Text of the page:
He said: “The market is quite transparent for large consumers of electricity. For users with less consumption – small business and residential customers – the market is confusing and poorly served.

“The market is dominated by OTC (Over The Counter) trading – that is the trading which is done behind closed doors with parties they have a relationship with – which means that new entrants into the market find it difficult to lock prices over the long term, as they cannot secure the volume due to not having the relationships in place.

“More transparency is needed with all volumes traded through open access exchanges or else offered to the market equally, irrespective of subsidiary and affiliate relationships.

“The results of all trades and deals should be made public, or provided to the regulator, to enable accurate wholesale market prices to be determined and tracked, allowing regulators to hold the market to account.

“Currently, if suppliers fail to pass on reductions through to the consumer as the wholesale price drops, the suppliers claim they are locked in at a higher price and therefore there are no price reductions to pass through. This is all symptomatic of there being no transparency of what the true price suppliers pay in the market is.”

The energy companies have welcomed the referral, which they believe is the only way to address increasing political criticism and rid the industry of uncertainty that they could be forced to break up their generation and supply businesses.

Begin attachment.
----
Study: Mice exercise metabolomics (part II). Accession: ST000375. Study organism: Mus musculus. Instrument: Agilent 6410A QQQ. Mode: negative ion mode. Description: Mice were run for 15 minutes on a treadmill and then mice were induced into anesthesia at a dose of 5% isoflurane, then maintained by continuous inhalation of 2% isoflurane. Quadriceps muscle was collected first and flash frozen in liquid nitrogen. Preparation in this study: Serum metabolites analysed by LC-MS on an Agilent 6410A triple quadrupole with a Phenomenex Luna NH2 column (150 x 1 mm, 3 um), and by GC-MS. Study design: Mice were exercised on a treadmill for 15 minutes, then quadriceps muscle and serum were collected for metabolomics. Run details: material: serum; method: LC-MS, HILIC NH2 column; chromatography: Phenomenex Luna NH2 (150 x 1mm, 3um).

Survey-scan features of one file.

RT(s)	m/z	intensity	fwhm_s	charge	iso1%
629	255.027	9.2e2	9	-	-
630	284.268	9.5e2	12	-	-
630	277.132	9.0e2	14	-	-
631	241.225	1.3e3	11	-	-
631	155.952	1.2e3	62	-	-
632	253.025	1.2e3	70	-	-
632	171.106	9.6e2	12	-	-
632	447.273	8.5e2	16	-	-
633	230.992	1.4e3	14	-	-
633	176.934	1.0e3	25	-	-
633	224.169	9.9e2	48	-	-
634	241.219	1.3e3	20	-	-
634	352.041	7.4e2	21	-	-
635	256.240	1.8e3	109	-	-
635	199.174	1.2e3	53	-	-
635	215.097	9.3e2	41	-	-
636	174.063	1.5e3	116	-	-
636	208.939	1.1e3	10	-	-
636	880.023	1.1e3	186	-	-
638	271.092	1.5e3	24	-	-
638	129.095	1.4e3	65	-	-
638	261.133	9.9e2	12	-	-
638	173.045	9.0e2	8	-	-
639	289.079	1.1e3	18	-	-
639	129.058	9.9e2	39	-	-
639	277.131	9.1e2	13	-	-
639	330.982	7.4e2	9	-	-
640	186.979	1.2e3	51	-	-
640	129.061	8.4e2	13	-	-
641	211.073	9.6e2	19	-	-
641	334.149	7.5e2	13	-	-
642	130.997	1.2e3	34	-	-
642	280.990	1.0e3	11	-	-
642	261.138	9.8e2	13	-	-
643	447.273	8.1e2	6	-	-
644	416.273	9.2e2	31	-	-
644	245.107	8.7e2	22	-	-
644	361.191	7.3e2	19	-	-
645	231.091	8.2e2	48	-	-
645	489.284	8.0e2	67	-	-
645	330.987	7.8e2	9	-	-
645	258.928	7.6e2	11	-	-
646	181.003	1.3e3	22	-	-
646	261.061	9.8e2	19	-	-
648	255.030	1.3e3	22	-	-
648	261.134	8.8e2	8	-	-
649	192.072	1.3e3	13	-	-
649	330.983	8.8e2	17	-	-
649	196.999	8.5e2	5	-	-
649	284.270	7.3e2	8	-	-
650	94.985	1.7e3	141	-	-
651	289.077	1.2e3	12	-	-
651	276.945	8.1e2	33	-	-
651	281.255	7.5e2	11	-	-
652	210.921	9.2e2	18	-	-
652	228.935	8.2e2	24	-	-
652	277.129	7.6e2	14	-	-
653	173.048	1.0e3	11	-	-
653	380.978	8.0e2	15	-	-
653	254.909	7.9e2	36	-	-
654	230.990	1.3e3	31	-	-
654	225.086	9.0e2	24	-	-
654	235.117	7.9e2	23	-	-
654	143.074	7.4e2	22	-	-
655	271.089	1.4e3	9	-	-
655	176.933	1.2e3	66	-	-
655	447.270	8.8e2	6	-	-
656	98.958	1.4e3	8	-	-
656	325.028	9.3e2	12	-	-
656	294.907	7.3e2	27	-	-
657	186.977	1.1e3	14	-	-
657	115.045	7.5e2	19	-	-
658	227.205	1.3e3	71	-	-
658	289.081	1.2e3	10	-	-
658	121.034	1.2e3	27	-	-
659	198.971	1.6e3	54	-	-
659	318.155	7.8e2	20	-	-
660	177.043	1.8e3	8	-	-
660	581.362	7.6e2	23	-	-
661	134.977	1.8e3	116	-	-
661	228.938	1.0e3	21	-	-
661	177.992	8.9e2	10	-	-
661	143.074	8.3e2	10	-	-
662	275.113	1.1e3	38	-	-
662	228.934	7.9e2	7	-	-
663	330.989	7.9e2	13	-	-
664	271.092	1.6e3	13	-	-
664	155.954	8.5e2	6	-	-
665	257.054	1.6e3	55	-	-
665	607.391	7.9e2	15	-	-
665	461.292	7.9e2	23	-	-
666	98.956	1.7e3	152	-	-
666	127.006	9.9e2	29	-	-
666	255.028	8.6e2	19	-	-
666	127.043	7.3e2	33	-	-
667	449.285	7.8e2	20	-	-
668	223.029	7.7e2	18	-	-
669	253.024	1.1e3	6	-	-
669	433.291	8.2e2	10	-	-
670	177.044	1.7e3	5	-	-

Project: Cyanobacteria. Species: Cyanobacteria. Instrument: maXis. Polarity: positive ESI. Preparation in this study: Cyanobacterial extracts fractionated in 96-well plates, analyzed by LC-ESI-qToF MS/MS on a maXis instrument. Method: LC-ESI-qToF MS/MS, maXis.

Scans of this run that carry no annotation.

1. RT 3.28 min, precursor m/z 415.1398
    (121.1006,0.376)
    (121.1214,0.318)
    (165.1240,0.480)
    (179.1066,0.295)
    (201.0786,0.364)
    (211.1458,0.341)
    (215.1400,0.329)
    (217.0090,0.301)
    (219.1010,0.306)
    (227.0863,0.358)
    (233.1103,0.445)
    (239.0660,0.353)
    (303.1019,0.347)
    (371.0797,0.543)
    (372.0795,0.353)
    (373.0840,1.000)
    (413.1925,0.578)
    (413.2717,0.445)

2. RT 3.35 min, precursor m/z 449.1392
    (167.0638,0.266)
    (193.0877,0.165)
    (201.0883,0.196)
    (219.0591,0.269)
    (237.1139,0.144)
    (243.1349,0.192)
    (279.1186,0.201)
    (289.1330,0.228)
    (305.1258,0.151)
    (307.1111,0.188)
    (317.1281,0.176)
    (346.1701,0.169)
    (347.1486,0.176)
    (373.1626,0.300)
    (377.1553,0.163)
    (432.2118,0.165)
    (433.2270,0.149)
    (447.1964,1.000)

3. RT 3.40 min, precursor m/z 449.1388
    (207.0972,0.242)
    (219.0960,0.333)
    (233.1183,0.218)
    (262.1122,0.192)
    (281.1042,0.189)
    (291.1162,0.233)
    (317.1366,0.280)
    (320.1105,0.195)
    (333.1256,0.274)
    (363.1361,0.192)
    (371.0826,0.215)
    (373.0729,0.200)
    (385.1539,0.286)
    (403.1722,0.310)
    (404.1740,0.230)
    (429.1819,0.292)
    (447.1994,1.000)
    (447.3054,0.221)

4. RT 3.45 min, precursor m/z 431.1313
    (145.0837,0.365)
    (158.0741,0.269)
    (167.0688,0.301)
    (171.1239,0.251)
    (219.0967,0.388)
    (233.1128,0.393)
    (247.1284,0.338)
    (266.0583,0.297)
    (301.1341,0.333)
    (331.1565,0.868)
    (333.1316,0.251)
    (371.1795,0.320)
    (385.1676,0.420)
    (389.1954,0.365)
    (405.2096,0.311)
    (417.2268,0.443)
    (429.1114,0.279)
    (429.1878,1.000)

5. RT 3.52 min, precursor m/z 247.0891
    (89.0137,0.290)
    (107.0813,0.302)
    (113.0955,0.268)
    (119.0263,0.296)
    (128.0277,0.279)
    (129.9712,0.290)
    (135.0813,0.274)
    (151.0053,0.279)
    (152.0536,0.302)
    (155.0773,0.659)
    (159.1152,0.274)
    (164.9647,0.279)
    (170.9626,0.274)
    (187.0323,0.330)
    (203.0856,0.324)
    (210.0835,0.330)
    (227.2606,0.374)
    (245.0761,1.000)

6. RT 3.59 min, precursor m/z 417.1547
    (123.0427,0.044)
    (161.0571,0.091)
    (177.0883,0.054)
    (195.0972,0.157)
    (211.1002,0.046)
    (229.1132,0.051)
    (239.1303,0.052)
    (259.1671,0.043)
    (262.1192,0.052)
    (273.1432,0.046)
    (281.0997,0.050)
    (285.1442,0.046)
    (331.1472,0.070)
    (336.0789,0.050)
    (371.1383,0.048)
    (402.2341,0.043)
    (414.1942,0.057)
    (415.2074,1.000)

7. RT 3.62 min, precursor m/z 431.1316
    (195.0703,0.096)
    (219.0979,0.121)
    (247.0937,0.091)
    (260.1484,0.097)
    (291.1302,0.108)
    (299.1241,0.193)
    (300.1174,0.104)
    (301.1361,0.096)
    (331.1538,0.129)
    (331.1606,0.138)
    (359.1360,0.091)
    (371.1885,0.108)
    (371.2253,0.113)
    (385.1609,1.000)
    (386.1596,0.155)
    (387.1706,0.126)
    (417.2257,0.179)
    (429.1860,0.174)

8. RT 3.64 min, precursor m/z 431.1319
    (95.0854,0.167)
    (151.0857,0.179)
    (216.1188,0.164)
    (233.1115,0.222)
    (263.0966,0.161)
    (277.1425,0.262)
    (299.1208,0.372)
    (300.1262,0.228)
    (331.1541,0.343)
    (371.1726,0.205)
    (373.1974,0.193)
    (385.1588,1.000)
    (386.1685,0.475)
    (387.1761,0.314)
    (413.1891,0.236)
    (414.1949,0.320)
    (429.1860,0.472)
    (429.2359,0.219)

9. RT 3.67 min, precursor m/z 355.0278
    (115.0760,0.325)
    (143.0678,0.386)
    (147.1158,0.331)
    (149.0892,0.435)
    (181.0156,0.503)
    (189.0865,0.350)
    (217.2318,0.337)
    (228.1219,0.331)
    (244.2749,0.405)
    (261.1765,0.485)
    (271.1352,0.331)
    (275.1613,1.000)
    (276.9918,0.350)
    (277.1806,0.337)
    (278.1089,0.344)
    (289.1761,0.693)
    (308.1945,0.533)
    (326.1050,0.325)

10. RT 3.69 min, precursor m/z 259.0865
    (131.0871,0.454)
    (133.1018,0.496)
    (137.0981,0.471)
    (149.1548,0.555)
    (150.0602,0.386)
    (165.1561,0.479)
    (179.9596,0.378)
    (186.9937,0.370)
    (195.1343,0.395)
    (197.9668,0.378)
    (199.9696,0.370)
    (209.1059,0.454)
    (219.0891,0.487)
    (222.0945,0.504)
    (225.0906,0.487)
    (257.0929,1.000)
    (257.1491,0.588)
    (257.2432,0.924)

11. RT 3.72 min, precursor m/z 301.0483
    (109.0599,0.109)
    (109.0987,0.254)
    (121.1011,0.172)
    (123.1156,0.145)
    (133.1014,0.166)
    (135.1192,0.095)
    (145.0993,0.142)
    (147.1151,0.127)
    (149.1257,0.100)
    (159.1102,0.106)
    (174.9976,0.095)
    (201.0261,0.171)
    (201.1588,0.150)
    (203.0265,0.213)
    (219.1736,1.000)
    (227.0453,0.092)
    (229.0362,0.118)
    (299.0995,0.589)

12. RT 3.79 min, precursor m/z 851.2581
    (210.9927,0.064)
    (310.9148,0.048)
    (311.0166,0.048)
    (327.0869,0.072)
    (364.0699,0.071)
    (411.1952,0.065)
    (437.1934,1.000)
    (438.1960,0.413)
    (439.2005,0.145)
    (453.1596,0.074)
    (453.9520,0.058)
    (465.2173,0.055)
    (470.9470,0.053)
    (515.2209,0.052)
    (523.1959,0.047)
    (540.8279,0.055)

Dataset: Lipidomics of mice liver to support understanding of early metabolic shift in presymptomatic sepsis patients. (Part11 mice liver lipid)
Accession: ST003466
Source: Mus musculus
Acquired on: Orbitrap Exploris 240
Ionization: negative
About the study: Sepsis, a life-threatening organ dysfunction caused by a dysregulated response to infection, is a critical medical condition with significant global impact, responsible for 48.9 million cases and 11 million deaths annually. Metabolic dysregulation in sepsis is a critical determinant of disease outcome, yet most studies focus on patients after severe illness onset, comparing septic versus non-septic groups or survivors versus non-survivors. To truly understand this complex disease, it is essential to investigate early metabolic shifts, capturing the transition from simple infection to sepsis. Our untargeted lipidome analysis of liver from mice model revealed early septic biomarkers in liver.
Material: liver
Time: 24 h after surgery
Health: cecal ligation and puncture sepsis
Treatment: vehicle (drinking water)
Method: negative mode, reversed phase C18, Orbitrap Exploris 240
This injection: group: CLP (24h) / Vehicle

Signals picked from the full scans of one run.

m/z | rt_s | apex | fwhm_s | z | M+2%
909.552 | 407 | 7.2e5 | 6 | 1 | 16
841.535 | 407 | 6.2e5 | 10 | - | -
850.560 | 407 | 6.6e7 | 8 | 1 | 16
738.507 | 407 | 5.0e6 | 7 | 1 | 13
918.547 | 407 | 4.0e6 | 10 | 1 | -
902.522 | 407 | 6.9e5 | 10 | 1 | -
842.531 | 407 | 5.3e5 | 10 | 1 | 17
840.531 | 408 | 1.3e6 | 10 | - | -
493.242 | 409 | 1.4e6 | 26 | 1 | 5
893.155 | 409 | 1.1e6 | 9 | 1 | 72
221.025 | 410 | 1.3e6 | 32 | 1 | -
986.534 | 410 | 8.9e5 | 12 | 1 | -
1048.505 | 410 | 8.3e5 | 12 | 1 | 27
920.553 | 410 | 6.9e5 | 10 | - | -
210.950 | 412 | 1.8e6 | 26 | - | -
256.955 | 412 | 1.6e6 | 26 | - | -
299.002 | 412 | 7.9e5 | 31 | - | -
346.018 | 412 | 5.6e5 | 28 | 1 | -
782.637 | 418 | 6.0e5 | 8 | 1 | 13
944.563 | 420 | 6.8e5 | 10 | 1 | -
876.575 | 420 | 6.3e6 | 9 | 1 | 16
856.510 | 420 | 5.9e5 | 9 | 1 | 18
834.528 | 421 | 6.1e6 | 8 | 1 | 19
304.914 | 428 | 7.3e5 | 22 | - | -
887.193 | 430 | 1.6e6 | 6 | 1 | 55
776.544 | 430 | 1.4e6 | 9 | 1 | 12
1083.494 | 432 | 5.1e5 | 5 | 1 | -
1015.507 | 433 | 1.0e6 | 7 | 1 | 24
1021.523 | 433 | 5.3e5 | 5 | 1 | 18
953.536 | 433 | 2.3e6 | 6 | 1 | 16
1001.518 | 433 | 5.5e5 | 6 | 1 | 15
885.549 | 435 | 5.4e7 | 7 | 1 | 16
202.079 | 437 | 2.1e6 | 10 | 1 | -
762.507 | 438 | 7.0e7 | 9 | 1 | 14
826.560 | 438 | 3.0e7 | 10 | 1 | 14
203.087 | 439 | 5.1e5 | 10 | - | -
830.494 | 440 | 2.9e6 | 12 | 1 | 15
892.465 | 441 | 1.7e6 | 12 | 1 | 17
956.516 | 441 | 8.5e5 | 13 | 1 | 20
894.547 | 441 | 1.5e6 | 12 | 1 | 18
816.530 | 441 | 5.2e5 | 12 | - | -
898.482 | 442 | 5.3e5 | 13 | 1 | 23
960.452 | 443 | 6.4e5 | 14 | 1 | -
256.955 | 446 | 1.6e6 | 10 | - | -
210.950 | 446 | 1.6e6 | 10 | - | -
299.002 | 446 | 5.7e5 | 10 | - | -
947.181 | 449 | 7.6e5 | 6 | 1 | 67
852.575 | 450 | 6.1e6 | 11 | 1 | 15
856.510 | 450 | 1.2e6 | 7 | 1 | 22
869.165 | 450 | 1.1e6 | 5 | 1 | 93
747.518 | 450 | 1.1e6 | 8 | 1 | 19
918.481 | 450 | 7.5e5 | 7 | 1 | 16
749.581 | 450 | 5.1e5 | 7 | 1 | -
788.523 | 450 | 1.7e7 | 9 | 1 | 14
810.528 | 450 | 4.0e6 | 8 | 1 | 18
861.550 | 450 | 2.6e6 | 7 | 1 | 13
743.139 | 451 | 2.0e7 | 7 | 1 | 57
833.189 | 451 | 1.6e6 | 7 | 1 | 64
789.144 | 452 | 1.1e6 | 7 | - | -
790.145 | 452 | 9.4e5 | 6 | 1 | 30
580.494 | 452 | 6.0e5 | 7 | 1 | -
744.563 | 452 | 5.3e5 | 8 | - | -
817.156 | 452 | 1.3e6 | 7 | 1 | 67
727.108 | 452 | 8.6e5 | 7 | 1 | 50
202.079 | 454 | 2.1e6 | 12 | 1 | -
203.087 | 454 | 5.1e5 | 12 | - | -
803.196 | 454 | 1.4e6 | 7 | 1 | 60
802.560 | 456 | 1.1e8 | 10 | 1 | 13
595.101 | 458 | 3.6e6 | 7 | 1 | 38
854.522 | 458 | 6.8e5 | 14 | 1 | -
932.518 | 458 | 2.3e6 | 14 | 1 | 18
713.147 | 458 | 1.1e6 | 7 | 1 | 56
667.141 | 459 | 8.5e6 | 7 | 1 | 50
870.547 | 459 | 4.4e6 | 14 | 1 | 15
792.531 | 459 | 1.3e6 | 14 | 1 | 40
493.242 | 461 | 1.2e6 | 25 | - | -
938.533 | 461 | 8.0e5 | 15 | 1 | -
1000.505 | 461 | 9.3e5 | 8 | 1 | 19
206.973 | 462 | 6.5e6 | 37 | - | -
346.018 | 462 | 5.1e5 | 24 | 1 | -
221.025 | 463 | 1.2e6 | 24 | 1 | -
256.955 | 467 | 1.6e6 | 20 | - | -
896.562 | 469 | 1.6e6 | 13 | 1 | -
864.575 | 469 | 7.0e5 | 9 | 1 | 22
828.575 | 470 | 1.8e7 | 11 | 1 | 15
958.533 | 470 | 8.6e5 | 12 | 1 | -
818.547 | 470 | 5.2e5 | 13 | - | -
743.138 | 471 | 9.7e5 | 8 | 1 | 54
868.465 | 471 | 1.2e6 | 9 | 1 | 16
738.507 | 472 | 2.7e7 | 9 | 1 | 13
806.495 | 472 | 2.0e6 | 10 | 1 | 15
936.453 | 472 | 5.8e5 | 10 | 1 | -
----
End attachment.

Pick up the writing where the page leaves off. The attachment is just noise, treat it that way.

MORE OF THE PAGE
Vincent de Rivaz, EDF Energy’s chief executive, has been calling for an independent investigation into the market since 2011, said: “We will approach the investigation with an open mind, and will not be defensive. This inquiry should help identify where the market can work better for customers and strengthen areas in which it already works well.”

Sam Laidlaw, Centrica’s chief executive, said the company“welcomed” the investigation. “We want an energy market that is trusted by customers, and we believe that an in-depth and thorough review by an independent and respected authority can help to achieve this,” he said.

The company, which owns British Gas, has delayed plans to invest in gas-fired power stations, citing uncertainty triggered by Ofgem’s initial call for an inquiry. Bryce added: “The main concern is the continued market dominance of the Big Six and that these suppliers could be charging higher prices to some customers, while making cheaper deals available to others. In addition, recent research has indicated that surcharges for inherited customers had trebled over the preceding three years.

“While the investigation will look into these issues, they will remain at the forefront of political debate, with Labour attacking the Coalition’s management of industry regulation, which will only serve to influence public perception of the state of the industry, rather than waiting for the conclusion of the investigation.

“The short-term impact on the industry will come from the continued uncertainty among investors about long-term supply security, which has the potential to lead to further delayed investment in new energy generation infrastructure.

“Hopefully, this investigation will provide some rational analysis of the energy market that will provide the certainty investors have called for and the trust required from consumers and politicians.”

Carlton plans to build new power plant